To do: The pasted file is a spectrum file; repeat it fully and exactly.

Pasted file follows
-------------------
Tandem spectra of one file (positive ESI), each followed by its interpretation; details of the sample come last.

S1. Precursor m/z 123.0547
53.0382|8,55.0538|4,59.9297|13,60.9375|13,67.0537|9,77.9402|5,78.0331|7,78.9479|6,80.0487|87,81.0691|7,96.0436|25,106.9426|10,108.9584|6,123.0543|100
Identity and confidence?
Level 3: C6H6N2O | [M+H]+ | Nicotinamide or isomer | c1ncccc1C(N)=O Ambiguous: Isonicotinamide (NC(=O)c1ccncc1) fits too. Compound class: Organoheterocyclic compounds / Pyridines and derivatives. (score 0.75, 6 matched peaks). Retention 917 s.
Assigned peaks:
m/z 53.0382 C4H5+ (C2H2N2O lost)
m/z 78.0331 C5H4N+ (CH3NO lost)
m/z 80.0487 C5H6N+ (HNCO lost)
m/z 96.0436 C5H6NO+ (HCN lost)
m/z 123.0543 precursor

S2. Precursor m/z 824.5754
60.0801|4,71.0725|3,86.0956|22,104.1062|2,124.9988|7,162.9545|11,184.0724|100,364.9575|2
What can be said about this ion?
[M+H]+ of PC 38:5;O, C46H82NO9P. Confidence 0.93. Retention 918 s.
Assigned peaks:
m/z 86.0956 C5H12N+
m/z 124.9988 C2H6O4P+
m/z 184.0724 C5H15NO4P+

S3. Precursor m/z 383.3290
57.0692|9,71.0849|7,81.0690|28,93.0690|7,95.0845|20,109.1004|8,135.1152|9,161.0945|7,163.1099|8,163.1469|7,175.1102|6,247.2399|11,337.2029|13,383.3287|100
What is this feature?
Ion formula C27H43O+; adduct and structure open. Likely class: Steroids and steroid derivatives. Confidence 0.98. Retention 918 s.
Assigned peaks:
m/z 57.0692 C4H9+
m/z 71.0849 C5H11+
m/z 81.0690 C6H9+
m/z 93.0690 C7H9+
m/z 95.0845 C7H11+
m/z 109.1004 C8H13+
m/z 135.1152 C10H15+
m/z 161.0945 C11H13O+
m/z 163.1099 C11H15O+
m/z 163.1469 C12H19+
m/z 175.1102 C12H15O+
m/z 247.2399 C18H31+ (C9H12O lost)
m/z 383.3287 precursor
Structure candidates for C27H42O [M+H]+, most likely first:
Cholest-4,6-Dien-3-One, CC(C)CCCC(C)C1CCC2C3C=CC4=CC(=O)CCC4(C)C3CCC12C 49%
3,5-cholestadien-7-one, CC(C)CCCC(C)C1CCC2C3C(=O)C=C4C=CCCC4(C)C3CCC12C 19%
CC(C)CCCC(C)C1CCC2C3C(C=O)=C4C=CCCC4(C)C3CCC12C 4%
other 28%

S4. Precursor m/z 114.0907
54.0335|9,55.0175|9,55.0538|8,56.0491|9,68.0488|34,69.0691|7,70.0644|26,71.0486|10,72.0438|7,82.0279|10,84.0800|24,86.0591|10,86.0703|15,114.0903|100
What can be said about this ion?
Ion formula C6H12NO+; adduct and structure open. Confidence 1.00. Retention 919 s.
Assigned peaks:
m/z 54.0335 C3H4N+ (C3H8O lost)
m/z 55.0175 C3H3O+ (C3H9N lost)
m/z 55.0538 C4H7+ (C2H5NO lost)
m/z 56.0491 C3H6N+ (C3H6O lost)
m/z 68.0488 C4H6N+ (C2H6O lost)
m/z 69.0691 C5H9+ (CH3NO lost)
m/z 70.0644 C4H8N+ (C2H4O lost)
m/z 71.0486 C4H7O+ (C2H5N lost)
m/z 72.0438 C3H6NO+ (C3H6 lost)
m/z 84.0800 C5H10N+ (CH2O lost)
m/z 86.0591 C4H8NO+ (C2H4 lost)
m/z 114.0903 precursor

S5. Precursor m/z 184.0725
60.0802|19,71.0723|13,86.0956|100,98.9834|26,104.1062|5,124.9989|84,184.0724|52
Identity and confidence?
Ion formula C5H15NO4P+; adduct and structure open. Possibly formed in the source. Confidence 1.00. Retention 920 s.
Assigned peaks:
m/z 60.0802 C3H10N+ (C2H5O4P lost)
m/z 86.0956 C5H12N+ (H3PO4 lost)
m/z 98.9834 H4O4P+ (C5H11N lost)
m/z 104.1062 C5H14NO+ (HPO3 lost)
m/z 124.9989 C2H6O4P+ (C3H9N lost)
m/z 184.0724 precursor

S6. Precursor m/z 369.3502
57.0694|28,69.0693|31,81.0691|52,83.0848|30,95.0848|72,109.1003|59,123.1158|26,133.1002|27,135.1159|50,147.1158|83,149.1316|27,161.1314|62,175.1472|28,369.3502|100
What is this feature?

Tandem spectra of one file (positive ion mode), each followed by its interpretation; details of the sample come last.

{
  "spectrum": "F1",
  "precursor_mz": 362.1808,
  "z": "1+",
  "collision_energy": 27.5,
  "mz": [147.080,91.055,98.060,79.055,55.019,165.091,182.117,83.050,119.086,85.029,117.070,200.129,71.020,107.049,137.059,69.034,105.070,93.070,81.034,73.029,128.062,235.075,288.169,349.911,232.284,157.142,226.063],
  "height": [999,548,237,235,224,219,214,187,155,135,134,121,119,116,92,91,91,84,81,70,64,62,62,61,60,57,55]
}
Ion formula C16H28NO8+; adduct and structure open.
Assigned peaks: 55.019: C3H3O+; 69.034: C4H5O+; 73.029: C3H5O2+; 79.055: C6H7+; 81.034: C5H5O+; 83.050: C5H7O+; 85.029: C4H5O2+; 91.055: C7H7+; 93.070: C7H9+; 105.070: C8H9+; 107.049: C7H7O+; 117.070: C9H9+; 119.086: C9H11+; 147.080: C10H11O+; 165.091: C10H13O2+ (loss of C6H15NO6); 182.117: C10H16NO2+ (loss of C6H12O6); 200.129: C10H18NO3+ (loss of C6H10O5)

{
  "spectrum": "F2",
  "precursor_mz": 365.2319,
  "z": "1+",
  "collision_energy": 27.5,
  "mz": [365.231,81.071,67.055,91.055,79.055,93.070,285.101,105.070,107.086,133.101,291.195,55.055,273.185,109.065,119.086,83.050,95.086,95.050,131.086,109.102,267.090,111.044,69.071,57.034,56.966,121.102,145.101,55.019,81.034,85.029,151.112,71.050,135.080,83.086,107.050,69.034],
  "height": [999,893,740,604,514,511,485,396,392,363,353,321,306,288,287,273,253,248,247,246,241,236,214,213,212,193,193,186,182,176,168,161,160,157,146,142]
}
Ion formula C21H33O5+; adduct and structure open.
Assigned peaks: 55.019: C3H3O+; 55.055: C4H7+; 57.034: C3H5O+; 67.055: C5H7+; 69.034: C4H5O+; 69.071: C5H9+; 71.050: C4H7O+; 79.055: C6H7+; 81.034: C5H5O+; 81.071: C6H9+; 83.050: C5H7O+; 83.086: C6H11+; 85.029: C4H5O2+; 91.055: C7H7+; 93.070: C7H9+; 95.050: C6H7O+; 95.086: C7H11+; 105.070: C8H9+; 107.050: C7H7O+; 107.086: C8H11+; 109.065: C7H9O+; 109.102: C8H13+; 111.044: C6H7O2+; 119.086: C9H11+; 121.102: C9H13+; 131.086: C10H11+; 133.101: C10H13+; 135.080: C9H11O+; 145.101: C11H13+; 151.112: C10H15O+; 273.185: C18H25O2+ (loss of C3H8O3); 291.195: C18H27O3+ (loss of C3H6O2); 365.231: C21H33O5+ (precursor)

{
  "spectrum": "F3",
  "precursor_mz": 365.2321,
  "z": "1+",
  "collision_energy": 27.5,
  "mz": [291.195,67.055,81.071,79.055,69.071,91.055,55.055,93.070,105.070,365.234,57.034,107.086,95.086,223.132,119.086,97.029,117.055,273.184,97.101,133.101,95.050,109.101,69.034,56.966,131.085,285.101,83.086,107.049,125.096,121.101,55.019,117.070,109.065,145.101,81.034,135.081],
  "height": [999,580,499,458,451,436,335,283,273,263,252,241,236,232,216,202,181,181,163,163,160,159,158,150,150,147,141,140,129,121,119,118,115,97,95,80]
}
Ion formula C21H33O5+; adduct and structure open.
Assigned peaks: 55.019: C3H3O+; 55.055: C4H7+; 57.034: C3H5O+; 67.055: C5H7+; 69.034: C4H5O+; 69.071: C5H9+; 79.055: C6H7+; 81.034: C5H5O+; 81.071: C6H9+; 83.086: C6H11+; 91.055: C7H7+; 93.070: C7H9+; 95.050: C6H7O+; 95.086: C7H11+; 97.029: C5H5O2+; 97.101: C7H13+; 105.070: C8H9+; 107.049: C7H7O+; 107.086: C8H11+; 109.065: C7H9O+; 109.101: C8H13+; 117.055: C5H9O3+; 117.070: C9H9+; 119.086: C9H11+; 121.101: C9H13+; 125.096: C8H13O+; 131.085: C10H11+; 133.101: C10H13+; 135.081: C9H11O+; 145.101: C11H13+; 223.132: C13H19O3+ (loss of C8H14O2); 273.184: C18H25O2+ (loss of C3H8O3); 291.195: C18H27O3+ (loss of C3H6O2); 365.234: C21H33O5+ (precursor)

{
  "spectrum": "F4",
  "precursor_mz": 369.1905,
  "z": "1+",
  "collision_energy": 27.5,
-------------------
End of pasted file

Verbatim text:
Tandem spectra of one file (positive ESI), each followed by its interpretation; details of the sample come last.

S1. Precursor m/z 123.0547
53.0382|8,55.0538|4,59.9297|13,60.9375|13,67.0537|9,77.9402|5,78.0331|7,78.9479|6,80.0487|87,81.0691|7,96.0436|25,106.9426|10,108.9584|6,123.0543|100
Identity and confidence?
Level 3: C6H6N2O | [M+H]+ | Nicotinamide or isomer | c1ncccc1C(N)=O Ambiguous: Isonicotinamide (NC(=O)c1ccncc1) fits too. Compound class: Organoheterocyclic compounds / Pyridines and derivatives. (score 0.75, 6 matched peaks). Retention 917 s.
Assigned peaks:
m/z 53.0382 C4H5+ (C2H2N2O lost)
m/z 78.0331 C5H4N+ (CH3NO lost)
m/z 80.0487 C5H6N+ (HNCO lost)
m/z 96.0436 C5H6NO+ (HCN lost)
m/z 123.0543 precursor

S2. Precursor m/z 824.5754
60.0801|4,71.0725|3,86.0956|22,104.1062|2,124.9988|7,162.9545|11,184.0724|100,364.9575|2
What can be said about this ion?
[M+H]+ of PC 38:5;O, C46H82NO9P. Confidence 0.93. Retention 918 s.
Assigned peaks:
m/z 86.0956 C5H12N+
m/z 124.9988 C2H6O4P+
m/z 184.0724 C5H15NO4P+

S3. Precursor m/z 383.3290
57.0692|9,71.0849|7,81.0690|28,93.0690|7,95.0845|20,109.1004|8,135.1152|9,161.0945|7,163.1099|8,163.1469|7,175.1102|6,247.2399|11,337.2029|13,383.3287|100
What is this feature?
Ion formula C27H43O+; adduct and structure open. Likely class: Steroids and steroid derivatives. Confidence 0.98. Retention 918 s.
Assigned peaks:
m/z 57.0692 C4H9+
m/z 71.0849 C5H11+
m/z 81.0690 C6H9+
m/z 93.0690 C7H9+
m/z 95.0845 C7H11+
m/z 109.1004 C8H13+
m/z 135.1152 C10H15+
m/z 161.0945 C11H13O+
m/z 163.1099 C11H15O+
m/z 163.1469 C12H19+
m/z 175.1102 C12H15O+
m/z 247.2399 C18H31+ (C9H12O lost)
m/z 383.3287 precursor
Structure candidates for C27H42O [M+H]+, most likely first:
Cholest-4,6-Dien-3-One, CC(C)CCCC(C)C1CCC2C3C=CC4=CC(=O)CCC4(C)C3CCC12C 49%
3,5-cholestadien-7-one, CC(C)CCCC(C)C1CCC2C3C(=O)C=C4C=CCCC4(C)C3CCC12C 19%
CC(C)CCCC(C)C1CCC2C3C(C=O)=C4C=CCCC4(C)C3CCC12C 4%
other 28%

S4. Precursor m/z 114.0907
54.0335|9,55.0175|9,55.0538|8,56.0491|9,68.0488|34,69.0691|7,70.0644|26,71.0486|10,72.0438|7,82.0279|10,84.0800|24,86.0591|10,86.0703|15,114.0903|100
What can be said about this ion?
Ion formula C6H12NO+; adduct and structure open. Confidence 1.00. Retention 919 s.
Assigned peaks:
m/z 54.0335 C3H4N+ (C3H8O lost)
m/z 55.0175 C3H3O+ (C3H9N lost)
m/z 55.0538 C4H7+ (C2H5NO lost)
m/z 56.0491 C3H6N+ (C3H6O lost)
m/z 68.0488 C4H6N+ (C2H6O lost)
m/z 69.0691 C5H9+ (CH3NO lost)
m/z 70.0644 C4H8N+ (C2H4O lost)
m/z 71.0486 C4H7O+ (C2H5N lost)
m/z 72.0438 C3H6NO+ (C3H6 lost)
m/z 84.0800 C5H10N+ (CH2O lost)
m/z 86.0591 C4H8NO+ (C2H4 lost)
m/z 114.0903 precursor

S5. Precursor m/z 184.0725
60.0802|19,71.0723|13,86.0956|100,98.9834|26,104.1062|5,124.9989|84,184.0724|52
Identity and confidence?
Ion formula C5H15NO4P+; adduct and structure open. Possibly formed in the source. Confidence 1.00. Retention 920 s.
Assigned peaks:
m/z 60.0802 C3H10N+ (C2H5O4P lost)
m/z 86.0956 C5H12N+ (H3PO4 lost)
m/z 98.9834 H4O4P+ (C5H11N lost)
m/z 104.1062 C5H14NO+ (HPO3 lost)
m/z 124.9989 C2H6O4P+ (C3H9N lost)
m/z 184.0724 precursor

S6. Precursor m/z 369.3502
57.0694|28,69.0693|31,81.0691|52,83.0848|30,95.0848|72,109.1003|59,123.1158|26,133.1002|27,135.1159|50,147.1158|83,149.1316|27,161.1314|62,175.1472|28,369.3502|100
What is this feature?

Tandem spectra of one file (positive ion mode), each followed by its interpretation; details of the sample come last.

{
  "spectrum": "F1",
  "precursor_mz": 362.1808,
  "z": "1+",
  "collision_energy": 27.5,
  "mz": [147.080,91.055,98.060,79.055,55.019,165.091,182.117,83.050,119.086,85.029,117.070,200.129,71.020,107.049,137.059,69.034,105.070,93.070,81.034,73.029,128.062,235.075,288.169,349.911,232.284,157.142,226.063],
  "height": [999,548,237,235,224,219,214,187,155,135,134,121,119,116,92,91,91,84,81,70,64,62,62,61,60,57,55]
}
Ion formula C16H28NO8+; adduct and structure open.
Assigned peaks: 55.019: C3H3O+; 69.034: C4H5O+; 73.029: C3H5O2+; 79.055: C6H7+; 81.034: C5H5O+; 83.050: C5H7O+; 85.029: C4H5O2+; 91.055: C7H7+; 93.070: C7H9+; 105.070: C8H9+; 107.049: C7H7O+; 117.070: C9H9+; 119.086: C9H11+; 147.080: C10H11O+; 165.091: C10H13O2+ (loss of C6H15NO6); 182.117: C10H16NO2+ (loss of C6H12O6); 200.129: C10H18NO3+ (loss of C6H10O5)

{
  "spectrum": "F2",
  "precursor_mz": 365.2319,
  "z": "1+",
  "collision_energy": 27.5,
  "mz": [365.231,81.071,67.055,91.055,79.055,93.070,285.101,105.070,107.086,133.101,291.195,55.055,273.185,109.065,119.086,83.050,95.086,95.050,131.086,109.102,267.090,111.044,69.071,57.034,56.966,121.102,145.101,55.019,81.034,85.029,151.112,71.050,135.080,83.086,107.050,69.034],
  "height": [999,893,740,604,514,511,485,396,392,363,353,321,306,288,287,273,253,248,247,246,241,236,214,213,212,193,193,186,182,176,168,161,160,157,146,142]
}
Ion formula C21H33O5+; adduct and structure open.
Assigned peaks: 55.019: C3H3O+; 55.055: C4H7+; 57.034: C3H5O+; 67.055: C5H7+; 69.034: C4H5O+; 69.071: C5H9+; 71.050: C4H7O+; 79.055: C6H7+; 81.034: C5H5O+; 81.071: C6H9+; 83.050: C5H7O+; 83.086: C6H11+; 85.029: C4H5O2+; 91.055: C7H7+; 93.070: C7H9+; 95.050: C6H7O+; 95.086: C7H11+; 105.070: C8H9+; 107.050: C7H7O+; 107.086: C8H11+; 109.065: C7H9O+; 109.102: C8H13+; 111.044: C6H7O2+; 119.086: C9H11+; 121.102: C9H13+; 131.086: C10H11+; 133.101: C10H13+; 135.080: C9H11O+; 145.101: C11H13+; 151.112: C10H15O+; 273.185: C18H25O2+ (loss of C3H8O3); 291.195: C18H27O3+ (loss of C3H6O2); 365.231: C21H33O5+ (precursor)

{
  "spectrum": "F3",
  "precursor_mz": 365.2321,
  "z": "1+",
  "collision_energy": 27.5,
  "mz": [291.195,67.055,81.071,79.055,69.071,91.055,55.055,93.070,105.070,365.234,57.034,107.086,95.086,223.132,119.086,97.029,117.055,273.184,97.101,133.101,95.050,109.101,69.034,56.966,131.085,285.101,83.086,107.049,125.096,121.101,55.019,117.070,109.065,145.101,81.034,135.081],
  "height": [999,580,499,458,451,436,335,283,273,263,252,241,236,232,216,202,181,181,163,163,160,159,158,150,150,147,141,140,129,121,119,118,115,97,95,80]
}
Ion formula C21H33O5+; adduct and structure open.
Assigned peaks: 55.019: C3H3O+; 55.055: C4H7+; 57.034: C3H5O+; 67.055: C5H7+; 69.034: C4H5O+; 69.071: C5H9+; 79.055: C6H7+; 81.034: C5H5O+; 81.071: C6H9+; 83.086: C6H11+; 91.055: C7H7+; 93.070: C7H9+; 95.050: C6H7O+; 95.086: C7H11+; 97.029: C5H5O2+; 97.101: C7H13+; 105.070: C8H9+; 107.049: C7H7O+; 107.086: C8H11+; 109.065: C7H9O+; 109.101: C8H13+; 117.055: C5H9O3+; 117.070: C9H9+; 119.086: C9H11+; 121.101: C9H13+; 125.096: C8H13O+; 131.085: C10H11+; 133.101: C10H13+; 135.081: C9H11O+; 145.101: C11H13+; 223.132: C13H19O3+ (loss of C8H14O2); 273.184: C18H25O2+ (loss of C3H8O3); 291.195: C18H27O3+ (loss of C3H6O2); 365.234: C21H33O5+ (precursor)

{
  "spectrum": "F4",
  "precursor_mz": 369.1905,
  "z": "1+",
  "collision_energy": 27.5,